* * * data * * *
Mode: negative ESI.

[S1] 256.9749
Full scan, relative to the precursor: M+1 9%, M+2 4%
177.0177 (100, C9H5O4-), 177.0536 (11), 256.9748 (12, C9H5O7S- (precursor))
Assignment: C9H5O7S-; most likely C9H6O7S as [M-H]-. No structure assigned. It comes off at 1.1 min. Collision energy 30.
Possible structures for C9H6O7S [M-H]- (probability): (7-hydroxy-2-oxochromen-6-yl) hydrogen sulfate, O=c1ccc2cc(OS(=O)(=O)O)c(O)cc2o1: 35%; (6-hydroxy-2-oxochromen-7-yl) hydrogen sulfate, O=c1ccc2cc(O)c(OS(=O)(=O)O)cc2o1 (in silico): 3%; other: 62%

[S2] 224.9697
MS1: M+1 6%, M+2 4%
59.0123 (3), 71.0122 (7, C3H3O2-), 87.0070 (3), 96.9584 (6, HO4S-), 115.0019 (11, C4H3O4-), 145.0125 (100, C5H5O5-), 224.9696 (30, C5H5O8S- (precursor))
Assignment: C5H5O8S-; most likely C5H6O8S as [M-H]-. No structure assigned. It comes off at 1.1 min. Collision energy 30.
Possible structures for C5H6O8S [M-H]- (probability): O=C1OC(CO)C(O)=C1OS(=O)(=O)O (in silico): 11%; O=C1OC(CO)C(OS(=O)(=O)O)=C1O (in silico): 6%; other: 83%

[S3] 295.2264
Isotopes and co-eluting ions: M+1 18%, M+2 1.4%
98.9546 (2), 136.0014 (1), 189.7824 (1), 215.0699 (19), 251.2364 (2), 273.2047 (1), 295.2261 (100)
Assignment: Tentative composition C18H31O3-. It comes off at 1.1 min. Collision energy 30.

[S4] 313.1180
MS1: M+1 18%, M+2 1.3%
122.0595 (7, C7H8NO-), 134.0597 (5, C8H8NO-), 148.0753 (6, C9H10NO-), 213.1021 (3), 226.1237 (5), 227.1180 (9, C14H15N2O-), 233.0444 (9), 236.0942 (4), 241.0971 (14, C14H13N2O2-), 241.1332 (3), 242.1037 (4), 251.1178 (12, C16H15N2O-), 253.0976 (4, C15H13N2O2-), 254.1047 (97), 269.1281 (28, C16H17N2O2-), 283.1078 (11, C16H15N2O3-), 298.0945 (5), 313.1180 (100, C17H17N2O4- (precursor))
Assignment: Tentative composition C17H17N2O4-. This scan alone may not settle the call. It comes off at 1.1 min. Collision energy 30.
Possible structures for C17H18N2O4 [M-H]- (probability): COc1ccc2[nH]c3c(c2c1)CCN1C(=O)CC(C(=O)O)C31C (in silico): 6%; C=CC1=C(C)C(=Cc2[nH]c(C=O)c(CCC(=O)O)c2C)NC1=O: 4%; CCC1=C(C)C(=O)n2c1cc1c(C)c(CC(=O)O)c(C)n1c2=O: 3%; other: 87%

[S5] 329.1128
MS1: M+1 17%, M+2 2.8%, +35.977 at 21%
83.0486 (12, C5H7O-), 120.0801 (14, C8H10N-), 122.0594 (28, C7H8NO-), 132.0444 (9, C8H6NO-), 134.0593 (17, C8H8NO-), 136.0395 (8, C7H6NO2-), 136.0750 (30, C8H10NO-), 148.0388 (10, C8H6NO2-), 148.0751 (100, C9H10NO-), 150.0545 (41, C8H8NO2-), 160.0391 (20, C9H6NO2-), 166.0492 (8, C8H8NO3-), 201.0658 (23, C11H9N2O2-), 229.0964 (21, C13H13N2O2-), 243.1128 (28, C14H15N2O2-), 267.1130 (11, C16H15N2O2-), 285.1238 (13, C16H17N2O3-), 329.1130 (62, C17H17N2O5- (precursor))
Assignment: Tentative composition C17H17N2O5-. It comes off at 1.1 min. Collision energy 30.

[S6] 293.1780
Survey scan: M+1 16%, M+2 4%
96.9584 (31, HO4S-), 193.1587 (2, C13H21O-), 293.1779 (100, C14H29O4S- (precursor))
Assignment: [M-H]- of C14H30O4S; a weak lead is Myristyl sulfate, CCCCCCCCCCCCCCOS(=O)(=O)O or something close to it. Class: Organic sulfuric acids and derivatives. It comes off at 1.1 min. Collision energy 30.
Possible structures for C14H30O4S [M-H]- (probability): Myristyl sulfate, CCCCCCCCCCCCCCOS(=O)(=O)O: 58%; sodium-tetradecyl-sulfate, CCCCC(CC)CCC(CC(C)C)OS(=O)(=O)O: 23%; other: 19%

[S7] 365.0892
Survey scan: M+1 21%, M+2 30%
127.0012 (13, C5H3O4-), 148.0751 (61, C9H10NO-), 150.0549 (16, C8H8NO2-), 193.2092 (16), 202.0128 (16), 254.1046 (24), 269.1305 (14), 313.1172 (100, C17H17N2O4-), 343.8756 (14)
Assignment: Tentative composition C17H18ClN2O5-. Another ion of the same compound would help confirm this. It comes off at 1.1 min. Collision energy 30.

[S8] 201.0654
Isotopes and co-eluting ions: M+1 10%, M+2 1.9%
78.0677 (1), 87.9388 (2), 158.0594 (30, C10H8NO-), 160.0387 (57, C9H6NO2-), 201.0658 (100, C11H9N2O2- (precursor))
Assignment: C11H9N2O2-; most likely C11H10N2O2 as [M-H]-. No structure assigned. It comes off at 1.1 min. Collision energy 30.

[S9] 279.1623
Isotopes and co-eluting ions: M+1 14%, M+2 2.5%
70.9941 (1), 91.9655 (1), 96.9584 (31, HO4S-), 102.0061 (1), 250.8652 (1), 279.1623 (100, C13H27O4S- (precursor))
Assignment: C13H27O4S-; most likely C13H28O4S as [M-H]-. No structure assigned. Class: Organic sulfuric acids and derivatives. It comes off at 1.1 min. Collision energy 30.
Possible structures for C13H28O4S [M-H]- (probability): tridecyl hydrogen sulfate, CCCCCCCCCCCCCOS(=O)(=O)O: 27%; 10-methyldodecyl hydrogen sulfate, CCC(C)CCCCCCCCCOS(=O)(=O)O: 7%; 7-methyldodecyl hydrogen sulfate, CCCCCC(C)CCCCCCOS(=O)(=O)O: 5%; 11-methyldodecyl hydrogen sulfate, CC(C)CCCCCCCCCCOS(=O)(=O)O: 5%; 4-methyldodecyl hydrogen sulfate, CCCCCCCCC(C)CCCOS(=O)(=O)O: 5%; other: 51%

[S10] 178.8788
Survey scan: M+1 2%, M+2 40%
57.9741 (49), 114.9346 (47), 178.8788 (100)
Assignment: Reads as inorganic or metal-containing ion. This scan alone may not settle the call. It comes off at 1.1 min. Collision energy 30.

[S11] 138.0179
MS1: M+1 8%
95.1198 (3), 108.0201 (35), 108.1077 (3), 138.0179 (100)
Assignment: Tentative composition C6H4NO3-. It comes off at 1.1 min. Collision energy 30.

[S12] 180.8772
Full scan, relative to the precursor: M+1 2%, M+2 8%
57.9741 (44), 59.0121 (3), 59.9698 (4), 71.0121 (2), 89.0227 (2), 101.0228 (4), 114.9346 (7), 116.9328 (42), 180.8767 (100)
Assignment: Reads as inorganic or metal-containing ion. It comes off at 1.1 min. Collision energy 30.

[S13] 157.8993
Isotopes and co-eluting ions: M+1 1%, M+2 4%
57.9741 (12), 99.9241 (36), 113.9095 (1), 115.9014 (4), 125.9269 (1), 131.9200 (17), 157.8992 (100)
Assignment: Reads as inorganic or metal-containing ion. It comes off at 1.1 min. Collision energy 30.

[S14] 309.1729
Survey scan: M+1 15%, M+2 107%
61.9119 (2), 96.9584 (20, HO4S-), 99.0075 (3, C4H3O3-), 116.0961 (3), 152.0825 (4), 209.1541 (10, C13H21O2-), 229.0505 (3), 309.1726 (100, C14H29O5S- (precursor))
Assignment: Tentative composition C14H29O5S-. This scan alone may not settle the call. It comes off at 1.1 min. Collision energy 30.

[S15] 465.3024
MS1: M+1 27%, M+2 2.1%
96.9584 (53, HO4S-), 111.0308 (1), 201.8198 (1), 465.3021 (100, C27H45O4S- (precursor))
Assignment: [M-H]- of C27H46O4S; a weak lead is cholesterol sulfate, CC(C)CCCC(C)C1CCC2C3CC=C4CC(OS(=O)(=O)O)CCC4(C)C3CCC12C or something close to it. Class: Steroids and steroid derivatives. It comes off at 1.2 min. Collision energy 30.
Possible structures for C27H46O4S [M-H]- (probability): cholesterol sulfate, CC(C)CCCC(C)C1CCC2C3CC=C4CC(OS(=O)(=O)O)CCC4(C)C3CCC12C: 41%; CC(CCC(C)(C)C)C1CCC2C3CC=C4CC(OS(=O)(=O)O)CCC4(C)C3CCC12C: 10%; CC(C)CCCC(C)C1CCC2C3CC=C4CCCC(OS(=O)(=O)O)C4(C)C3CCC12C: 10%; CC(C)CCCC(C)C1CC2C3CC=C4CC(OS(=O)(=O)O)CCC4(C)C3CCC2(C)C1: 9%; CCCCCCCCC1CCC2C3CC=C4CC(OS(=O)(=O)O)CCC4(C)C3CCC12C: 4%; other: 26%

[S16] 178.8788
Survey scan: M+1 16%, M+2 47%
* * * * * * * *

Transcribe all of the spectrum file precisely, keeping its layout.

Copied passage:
Mode: negative ESI.

[S1] 256.9749
Full scan, relative to the precursor: M+1 9%, M+2 4%
177.0177 (100, C9H5O4-), 177.0536 (11), 256.9748 (12, C9H5O7S- (precursor))
Assignment: C9H5O7S-; most likely C9H6O7S as [M-H]-. No structure assigned. It comes off at 1.1 min. Collision energy 30.
Possible structures for C9H6O7S [M-H]- (probability): (7-hydroxy-2-oxochromen-6-yl) hydrogen sulfate, O=c1ccc2cc(OS(=O)(=O)O)c(O)cc2o1: 35%; (6-hydroxy-2-oxochromen-7-yl) hydrogen sulfate, O=c1ccc2cc(O)c(OS(=O)(=O)O)cc2o1 (in silico): 3%; other: 62%

[S2] 224.9697
MS1: M+1 6%, M+2 4%
59.0123 (3), 71.0122 (7, C3H3O2-), 87.0070 (3), 96.9584 (6, HO4S-), 115.0019 (11, C4H3O4-), 145.0125 (100, C5H5O5-), 224.9696 (30, C5H5O8S- (precursor))
Assignment: C5H5O8S-; most likely C5H6O8S as [M-H]-. No structure assigned. It comes off at 1.1 min. Collision energy 30.
Possible structures for C5H6O8S [M-H]- (probability): O=C1OC(CO)C(O)=C1OS(=O)(=O)O (in silico): 11%; O=C1OC(CO)C(OS(=O)(=O)O)=C1O (in silico): 6%; other: 83%

[S3] 295.2264
Isotopes and co-eluting ions: M+1 18%, M+2 1.4%
98.9546 (2), 136.0014 (1), 189.7824 (1), 215.0699 (19), 251.2364 (2), 273.2047 (1), 295.2261 (100)
Assignment: Tentative composition C18H31O3-. It comes off at 1.1 min. Collision energy 30.

[S4] 313.1180
MS1: M+1 18%, M+2 1.3%
122.0595 (7, C7H8NO-), 134.0597 (5, C8H8NO-), 148.0753 (6, C9H10NO-), 213.1021 (3), 226.1237 (5), 227.1180 (9, C14H15N2O-), 233.0444 (9), 236.0942 (4), 241.0971 (14, C14H13N2O2-), 241.1332 (3), 242.1037 (4), 251.1178 (12, C16H15N2O-), 253.0976 (4, C15H13N2O2-), 254.1047 (97), 269.1281 (28, C16H17N2O2-), 283.1078 (11, C16H15N2O3-), 298.0945 (5), 313.1180 (100, C17H17N2O4- (precursor))
Assignment: Tentative composition C17H17N2O4-. This scan alone may not settle the call. It comes off at 1.1 min. Collision energy 30.
Possible structures for C17H18N2O4 [M-H]- (probability): COc1ccc2[nH]c3c(c2c1)CCN1C(=O)CC(C(=O)O)C31C (in silico): 6%; C=CC1=C(C)C(=Cc2[nH]c(C=O)c(CCC(=O)O)c2C)NC1=O: 4%; CCC1=C(C)C(=O)n2c1cc1c(C)c(CC(=O)O)c(C)n1c2=O: 3%; other: 87%

[S5] 329.1128
MS1: M+1 17%, M+2 2.8%, +35.977 at 21%
83.0486 (12, C5H7O-), 120.0801 (14, C8H10N-), 122.0594 (28, C7H8NO-), 132.0444 (9, C8H6NO-), 134.0593 (17, C8H8NO-), 136.0395 (8, C7H6NO2-), 136.0750 (30, C8H10NO-), 148.0388 (10, C8H6NO2-), 148.0751 (100, C9H10NO-), 150.0545 (41, C8H8NO2-), 160.0391 (20, C9H6NO2-), 166.0492 (8, C8H8NO3-), 201.0658 (23, C11H9N2O2-), 229.0964 (21, C13H13N2O2-), 243.1128 (28, C14H15N2O2-), 267.1130 (11, C16H15N2O2-), 285.1238 (13, C16H17N2O3-), 329.1130 (62, C17H17N2O5- (precursor))
Assignment: Tentative composition C17H17N2O5-. It comes off at 1.1 min. Collision energy 30.

[S6] 293.1780
Survey scan: M+1 16%, M+2 4%
96.9584 (31, HO4S-), 193.1587 (2, C13H21O-), 293.1779 (100, C14H29O4S- (precursor))
Assignment: [M-H]- of C14H30O4S; a weak lead is Myristyl sulfate, CCCCCCCCCCCCCCOS(=O)(=O)O or something close to it. Class: Organic sulfuric acids and derivatives. It comes off at 1.1 min. Collision energy 30.
Possible structures for C14H30O4S [M-H]- (probability): Myristyl sulfate, CCCCCCCCCCCCCCOS(=O)(=O)O: 58%; sodium-tetradecyl-sulfate, CCCCC(CC)CCC(CC(C)C)OS(=O)(=O)O: 23%; other: 19%

[S7] 365.0892
Survey scan: M+1 21%, M+2 30%
127.0012 (13, C5H3O4-), 148.0751 (61, C9H10NO-), 150.0549 (16, C8H8NO2-), 193.2092 (16), 202.0128 (16), 254.1046 (24), 269.1305 (14), 313.1172 (100, C17H17N2O4-), 343.8756 (14)
Assignment: Tentative composition C17H18ClN2O5-. Another ion of the same compound would help confirm this. It comes off at 1.1 min. Collision energy 30.

[S8] 201.0654
Isotopes and co-eluting ions: M+1 10%, M+2 1.9%
78.0677 (1), 87.9388 (2), 158.0594 (30, C10H8NO-), 160.0387 (57, C9H6NO2-), 201.0658 (100, C11H9N2O2- (precursor))
Assignment: C11H9N2O2-; most likely C11H10N2O2 as [M-H]-. No structure assigned. It comes off at 1.1 min. Collision energy 30.

[S9] 279.1623
Isotopes and co-eluting ions: M+1 14%, M+2 2.5%
70.9941 (1), 91.9655 (1), 96.9584 (31, HO4S-), 102.0061 (1), 250.8652 (1), 279.1623 (100, C13H27O4S- (precursor))
Assignment: C13H27O4S-; most likely C13H28O4S as [M-H]-. No structure assigned. Class: Organic sulfuric acids and derivatives. It comes off at 1.1 min. Collision energy 30.
Possible structures for C13H28O4S [M-H]- (probability): tridecyl hydrogen sulfate, CCCCCCCCCCCCCOS(=O)(=O)O: 27%; 10-methyldodecyl hydrogen sulfate, CCC(C)CCCCCCCCCOS(=O)(=O)O: 7%; 7-methyldodecyl hydrogen sulfate, CCCCCC(C)CCCCCCOS(=O)(=O)O: 5%; 11-methyldodecyl hydrogen sulfate, CC(C)CCCCCCCCCCOS(=O)(=O)O: 5%; 4-methyldodecyl hydrogen sulfate, CCCCCCCCC(C)CCCOS(=O)(=O)O: 5%; other: 51%

[S10] 178.8788
Survey scan: M+1 2%, M+2 40%
57.9741 (49), 114.9346 (47), 178.8788 (100)
Assignment: Reads as inorganic or metal-containing ion. This scan alone may not settle the call. It comes off at 1.1 min. Collision energy 30.

[S11] 138.0179
MS1: M+1 8%
95.1198 (3), 108.0201 (35), 108.1077 (3), 138.0179 (100)
Assignment: Tentative composition C6H4NO3-. It comes off at 1.1 min. Collision energy 30.

[S12] 180.8772
Full scan, relative to the precursor: M+1 2%, M+2 8%
57.9741 (44), 59.0121 (3), 59.9698 (4), 71.0121 (2), 89.0227 (2), 101.0228 (4), 114.9346 (7), 116.9328 (42), 180.8767 (100)
Assignment: Reads as inorganic or metal-containing ion. It comes off at 1.1 min. Collision energy 30.

[S13] 157.8993
Isotopes and co-eluting ions: M+1 1%, M+2 4%
57.9741 (12), 99.9241 (36), 113.9095 (1), 115.9014 (4), 125.9269 (1), 131.9200 (17), 157.8992 (100)
Assignment: Reads as inorganic or metal-containing ion. It comes off at 1.1 min. Collision energy 30.

[S14] 309.1729
Survey scan: M+1 15%, M+2 107%
61.9119 (2), 96.9584 (20, HO4S-), 99.0075 (3, C4H3O3-), 116.0961 (3), 152.0825 (4), 209.1541 (10, C13H21O2-), 229.0505 (3), 309.1726 (100, C14H29O5S- (precursor))
Assignment: Tentative composition C14H29O5S-. This scan alone may not settle the call. It comes off at 1.1 min. Collision energy 30.

[S15] 465.3024
MS1: M+1 27%, M+2 2.1%
96.9584 (53, HO4S-), 111.0308 (1), 201.8198 (1), 465.3021 (100, C27H45O4S- (precursor))
Assignment: [M-H]- of C27H46O4S; a weak lead is cholesterol sulfate, CC(C)CCCC(C)C1CCC2C3CC=C4CC(OS(=O)(=O)O)CCC4(C)C3CCC12C or something close to it. Class: Steroids and steroid derivatives. It comes off at 1.2 min. Collision energy 30.
Possible structures for C27H46O4S [M-H]- (probability): cholesterol sulfate, CC(C)CCCC(C)C1CCC2C3CC=C4CC(OS(=O)(=O)O)CCC4(C)C3CCC12C: 41%; CC(CCC(C)(C)C)C1CCC2C3CC=C4CC(OS(=O)(=O)O)CCC4(C)C3CCC12C: 10%; CC(C)CCCC(C)C1CCC2C3CC=C4CCCC(OS(=O)(=O)O)C4(C)C3CCC12C: 10%; CC(C)CCCC(C)C1CC2C3CC=C4CC(OS(=O)(=O)O)CCC4(C)C3CCC2(C)C1: 9%; CCCCCCCCC1CCC2C3CC=C4CC(OS(=O)(=O)O)CCC4(C)C3CCC12C: 4%; other: 26%

[S16] 178.8788
Survey scan: M+1 16%, M+2 47%